Tuesday, July 01, 2008

The Matarese Coincidence

I have to tell you about a strange coincidence (is there any other kind?) that happened to me on Saturday.

I was sitting on the sofa writing my novel with the cricket on the TV in the background. (It's a very soothing way to write a novel. Also a very slow way, so I rarely do it. Fortunately there aren't enough days of internation cricket in the year to stop me producing my requisite two books every 12 months.) England and New Zealand were playing against each other in the final one-day international of the series.

Every few minutes I was taking breaks to read another few pages of the book I'm reading. (I sometimes do this while I'm writing if I'm reading something especially gripping or especially funny - it gives my mind a quick burst of refreshment between stints of writing.)

It so happens that at the moment I'm reading The Matarese Circle by Robert Ludlum - a cracking thriller, by one of my favourite authors. I was happily reading, when something made me look up at the TV. The very next ball the English batsman Ian Bell was out.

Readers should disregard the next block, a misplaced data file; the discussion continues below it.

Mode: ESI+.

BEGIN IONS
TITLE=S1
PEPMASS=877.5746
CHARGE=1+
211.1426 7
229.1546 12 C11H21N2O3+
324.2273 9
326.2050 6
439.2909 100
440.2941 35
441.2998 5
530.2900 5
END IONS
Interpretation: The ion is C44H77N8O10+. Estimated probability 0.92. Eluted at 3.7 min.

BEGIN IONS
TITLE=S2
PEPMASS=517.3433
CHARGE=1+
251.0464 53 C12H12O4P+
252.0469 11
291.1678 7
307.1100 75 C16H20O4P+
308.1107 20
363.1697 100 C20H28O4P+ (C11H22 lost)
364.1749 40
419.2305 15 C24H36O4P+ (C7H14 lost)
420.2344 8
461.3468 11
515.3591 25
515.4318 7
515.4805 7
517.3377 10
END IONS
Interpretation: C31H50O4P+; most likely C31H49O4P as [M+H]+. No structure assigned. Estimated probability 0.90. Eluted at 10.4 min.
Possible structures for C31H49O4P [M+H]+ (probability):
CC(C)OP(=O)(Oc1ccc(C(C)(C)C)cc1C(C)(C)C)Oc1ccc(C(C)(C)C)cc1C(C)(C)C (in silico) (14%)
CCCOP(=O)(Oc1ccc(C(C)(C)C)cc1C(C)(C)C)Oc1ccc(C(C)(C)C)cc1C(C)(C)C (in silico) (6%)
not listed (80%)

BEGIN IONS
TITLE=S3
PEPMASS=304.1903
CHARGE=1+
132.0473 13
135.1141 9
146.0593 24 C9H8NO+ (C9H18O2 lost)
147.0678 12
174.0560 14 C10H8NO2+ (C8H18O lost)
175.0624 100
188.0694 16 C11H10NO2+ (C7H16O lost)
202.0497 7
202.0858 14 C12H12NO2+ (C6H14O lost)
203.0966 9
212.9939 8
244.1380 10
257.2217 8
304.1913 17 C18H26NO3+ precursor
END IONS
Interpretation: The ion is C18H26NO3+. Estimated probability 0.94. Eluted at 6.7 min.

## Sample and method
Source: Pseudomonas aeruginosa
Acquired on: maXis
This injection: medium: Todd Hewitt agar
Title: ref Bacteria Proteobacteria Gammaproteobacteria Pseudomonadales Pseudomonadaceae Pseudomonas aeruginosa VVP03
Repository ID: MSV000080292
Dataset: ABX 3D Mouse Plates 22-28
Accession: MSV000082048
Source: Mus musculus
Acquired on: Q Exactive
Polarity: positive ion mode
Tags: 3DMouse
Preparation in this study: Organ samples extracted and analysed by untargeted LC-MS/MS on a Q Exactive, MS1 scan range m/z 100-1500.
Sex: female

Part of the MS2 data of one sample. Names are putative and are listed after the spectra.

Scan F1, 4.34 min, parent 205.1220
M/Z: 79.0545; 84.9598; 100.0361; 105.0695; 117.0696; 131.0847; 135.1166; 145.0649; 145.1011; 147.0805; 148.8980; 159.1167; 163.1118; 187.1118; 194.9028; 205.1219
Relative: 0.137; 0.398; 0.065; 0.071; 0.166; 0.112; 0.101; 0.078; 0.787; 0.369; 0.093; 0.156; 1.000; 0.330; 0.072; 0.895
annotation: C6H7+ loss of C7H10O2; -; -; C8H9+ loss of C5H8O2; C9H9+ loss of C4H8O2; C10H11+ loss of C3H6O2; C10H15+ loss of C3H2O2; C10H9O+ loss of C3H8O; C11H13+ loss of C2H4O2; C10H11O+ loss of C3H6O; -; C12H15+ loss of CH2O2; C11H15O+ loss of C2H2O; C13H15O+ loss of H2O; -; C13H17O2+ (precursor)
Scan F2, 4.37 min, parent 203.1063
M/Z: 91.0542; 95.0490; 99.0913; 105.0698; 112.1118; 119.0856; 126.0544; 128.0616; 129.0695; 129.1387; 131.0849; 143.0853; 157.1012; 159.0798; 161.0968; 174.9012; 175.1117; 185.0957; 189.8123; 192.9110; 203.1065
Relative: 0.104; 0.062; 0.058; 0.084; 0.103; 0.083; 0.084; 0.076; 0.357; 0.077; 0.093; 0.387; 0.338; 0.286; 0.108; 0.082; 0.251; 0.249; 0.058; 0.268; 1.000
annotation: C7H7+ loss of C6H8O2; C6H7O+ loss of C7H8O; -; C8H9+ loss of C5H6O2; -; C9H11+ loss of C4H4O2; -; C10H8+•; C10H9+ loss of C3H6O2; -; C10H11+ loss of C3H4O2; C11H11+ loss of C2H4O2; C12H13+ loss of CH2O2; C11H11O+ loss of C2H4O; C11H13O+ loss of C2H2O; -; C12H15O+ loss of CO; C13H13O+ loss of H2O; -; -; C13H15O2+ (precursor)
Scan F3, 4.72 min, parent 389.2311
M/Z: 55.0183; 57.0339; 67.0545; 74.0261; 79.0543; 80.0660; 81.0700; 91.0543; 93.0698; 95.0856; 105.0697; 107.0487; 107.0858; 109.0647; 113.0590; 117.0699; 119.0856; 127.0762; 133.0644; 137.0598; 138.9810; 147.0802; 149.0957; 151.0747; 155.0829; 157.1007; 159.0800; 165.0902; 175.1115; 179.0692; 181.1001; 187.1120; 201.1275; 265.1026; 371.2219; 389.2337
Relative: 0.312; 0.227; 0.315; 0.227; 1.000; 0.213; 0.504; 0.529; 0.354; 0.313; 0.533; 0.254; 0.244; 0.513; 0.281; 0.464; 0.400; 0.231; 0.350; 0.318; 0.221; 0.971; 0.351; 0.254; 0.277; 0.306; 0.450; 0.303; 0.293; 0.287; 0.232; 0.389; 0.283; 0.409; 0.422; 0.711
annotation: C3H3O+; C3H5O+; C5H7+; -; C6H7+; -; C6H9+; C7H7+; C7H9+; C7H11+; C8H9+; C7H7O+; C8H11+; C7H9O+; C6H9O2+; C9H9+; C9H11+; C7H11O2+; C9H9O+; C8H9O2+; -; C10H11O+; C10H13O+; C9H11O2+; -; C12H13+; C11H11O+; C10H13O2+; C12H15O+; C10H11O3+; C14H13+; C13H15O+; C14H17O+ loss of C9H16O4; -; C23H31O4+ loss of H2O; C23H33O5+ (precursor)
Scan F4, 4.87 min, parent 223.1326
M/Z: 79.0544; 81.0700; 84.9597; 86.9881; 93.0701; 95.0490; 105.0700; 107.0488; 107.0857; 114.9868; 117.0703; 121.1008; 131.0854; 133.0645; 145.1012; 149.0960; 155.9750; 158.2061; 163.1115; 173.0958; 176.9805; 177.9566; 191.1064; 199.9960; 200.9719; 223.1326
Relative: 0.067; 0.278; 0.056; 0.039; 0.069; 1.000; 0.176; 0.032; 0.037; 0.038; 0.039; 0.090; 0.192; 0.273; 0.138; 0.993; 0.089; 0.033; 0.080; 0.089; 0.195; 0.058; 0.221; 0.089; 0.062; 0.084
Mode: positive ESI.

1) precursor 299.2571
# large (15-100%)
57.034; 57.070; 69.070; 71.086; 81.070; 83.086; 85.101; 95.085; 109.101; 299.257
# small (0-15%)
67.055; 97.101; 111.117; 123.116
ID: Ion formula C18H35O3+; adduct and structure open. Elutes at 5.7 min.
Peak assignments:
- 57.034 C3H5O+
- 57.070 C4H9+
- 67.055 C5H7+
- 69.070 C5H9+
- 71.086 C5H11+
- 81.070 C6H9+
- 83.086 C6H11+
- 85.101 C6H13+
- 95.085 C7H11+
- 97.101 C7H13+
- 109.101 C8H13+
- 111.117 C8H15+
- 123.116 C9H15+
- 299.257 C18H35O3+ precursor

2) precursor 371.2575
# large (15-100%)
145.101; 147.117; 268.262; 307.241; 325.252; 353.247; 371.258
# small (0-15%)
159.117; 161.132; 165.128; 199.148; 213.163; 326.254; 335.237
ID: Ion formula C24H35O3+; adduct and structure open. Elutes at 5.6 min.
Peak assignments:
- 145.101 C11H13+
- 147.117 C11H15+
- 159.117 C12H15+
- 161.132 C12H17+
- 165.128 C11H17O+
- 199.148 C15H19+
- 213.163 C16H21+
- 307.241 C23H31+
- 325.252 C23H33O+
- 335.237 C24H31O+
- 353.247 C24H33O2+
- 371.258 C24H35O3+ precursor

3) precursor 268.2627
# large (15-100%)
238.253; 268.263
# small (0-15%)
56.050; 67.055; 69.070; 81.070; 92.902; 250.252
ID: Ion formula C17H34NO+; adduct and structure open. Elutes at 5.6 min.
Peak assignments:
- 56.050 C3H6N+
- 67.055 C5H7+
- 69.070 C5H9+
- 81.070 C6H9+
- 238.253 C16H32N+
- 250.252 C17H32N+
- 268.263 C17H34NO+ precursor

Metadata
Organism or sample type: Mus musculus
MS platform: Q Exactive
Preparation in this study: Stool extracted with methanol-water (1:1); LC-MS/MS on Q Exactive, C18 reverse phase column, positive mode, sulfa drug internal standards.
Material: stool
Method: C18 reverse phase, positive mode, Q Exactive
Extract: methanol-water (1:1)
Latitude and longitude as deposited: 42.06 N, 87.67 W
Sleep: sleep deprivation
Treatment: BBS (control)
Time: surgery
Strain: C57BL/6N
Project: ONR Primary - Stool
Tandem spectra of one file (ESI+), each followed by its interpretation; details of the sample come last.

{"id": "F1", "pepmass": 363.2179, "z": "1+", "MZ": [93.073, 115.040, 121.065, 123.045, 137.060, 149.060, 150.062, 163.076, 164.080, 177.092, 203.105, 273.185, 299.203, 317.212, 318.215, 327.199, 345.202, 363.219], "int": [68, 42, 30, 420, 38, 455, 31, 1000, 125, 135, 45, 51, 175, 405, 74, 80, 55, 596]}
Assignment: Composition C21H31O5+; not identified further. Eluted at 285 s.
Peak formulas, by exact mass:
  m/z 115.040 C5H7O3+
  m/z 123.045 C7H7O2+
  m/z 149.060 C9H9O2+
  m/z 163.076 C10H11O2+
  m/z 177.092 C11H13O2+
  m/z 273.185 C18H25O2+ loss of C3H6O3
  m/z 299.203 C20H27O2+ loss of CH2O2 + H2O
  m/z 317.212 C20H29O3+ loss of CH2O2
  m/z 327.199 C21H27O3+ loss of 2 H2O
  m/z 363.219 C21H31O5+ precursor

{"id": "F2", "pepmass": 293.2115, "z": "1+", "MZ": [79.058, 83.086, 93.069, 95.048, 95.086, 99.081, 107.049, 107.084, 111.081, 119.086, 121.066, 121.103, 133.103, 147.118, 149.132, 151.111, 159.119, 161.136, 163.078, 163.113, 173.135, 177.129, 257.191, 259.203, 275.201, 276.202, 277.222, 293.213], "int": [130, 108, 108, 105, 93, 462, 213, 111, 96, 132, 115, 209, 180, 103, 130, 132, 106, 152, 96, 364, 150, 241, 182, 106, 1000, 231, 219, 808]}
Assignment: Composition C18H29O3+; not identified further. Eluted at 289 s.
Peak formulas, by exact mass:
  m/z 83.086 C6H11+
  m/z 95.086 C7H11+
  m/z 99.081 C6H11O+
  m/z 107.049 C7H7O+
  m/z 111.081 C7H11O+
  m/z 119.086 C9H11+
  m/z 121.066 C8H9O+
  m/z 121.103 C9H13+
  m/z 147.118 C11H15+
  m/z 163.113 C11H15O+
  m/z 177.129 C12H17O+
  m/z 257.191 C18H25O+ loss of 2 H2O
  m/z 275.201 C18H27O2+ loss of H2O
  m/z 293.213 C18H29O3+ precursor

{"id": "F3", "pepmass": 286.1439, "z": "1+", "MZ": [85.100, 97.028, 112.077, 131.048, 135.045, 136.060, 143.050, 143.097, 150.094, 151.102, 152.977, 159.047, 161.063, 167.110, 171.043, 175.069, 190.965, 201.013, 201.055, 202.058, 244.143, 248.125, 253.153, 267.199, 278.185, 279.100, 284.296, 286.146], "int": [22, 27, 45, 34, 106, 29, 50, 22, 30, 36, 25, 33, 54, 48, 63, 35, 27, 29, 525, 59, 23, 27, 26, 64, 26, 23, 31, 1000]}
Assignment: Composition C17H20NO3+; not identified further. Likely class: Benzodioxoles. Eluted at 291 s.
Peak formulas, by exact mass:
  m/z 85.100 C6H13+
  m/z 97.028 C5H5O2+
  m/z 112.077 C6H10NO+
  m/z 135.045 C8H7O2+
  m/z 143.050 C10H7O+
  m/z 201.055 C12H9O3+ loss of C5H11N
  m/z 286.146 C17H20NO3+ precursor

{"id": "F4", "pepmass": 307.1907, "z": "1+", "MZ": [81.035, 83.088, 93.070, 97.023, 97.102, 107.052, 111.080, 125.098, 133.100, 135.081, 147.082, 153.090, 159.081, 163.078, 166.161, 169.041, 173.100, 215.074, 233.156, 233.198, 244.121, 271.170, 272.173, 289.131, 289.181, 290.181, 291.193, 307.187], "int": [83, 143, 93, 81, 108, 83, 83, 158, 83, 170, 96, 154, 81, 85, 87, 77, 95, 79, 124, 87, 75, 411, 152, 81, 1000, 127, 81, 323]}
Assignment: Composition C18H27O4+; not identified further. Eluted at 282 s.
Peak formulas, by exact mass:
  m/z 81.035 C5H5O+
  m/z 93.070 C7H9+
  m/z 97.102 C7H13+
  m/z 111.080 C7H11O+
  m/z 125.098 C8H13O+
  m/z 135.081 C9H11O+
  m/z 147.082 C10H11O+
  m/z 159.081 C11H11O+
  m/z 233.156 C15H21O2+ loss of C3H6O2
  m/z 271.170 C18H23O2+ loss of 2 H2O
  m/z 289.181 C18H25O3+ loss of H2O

This isn't a big thing - I think regular viewers of cricket can have an instinct that something might be about to happen. I can sit for hours with the cricket in the background and nothing happening, then I'll look up just in time to see a wicket, or a six, or something unusual. It happens.

But then I turned back to my book. The very next sentence, near the top of page 140 of my paperback edition, was this:

The door burst open; the bell captain ran in, followed by a younger, larger man, a bellboy.

The novel is not about a bellboy or a bell captain. They are characters who appear for a few brief moments and are only mentioned a couple of times. As far as I can see, this is the only sentence that contains the word 'bell' twice.

Surely it can't be that common for any book to contain a sentence with 'bell' in it twice.

And yet I looked from the screen to my book and back again. In one world Ian Bell was trudging off the pitch, while in the other the bell boy and the bell captain were bursting through a door and running into a hotel room.

What are the chances of that happening?

And now I think about it, I don't even know what a 'bell captain' is.

2 comments:

Anonymous said...

Ask not for whom the bell tolls, It tolls for thee!

someone you know said...

Is a bell captain chief porter of a hotel and a bell boy is a junior porter?
Great coincidence but I get this all the time, a word on the telly and then it jumps out from me in the paper of a book; but yours a particularly good one I must say.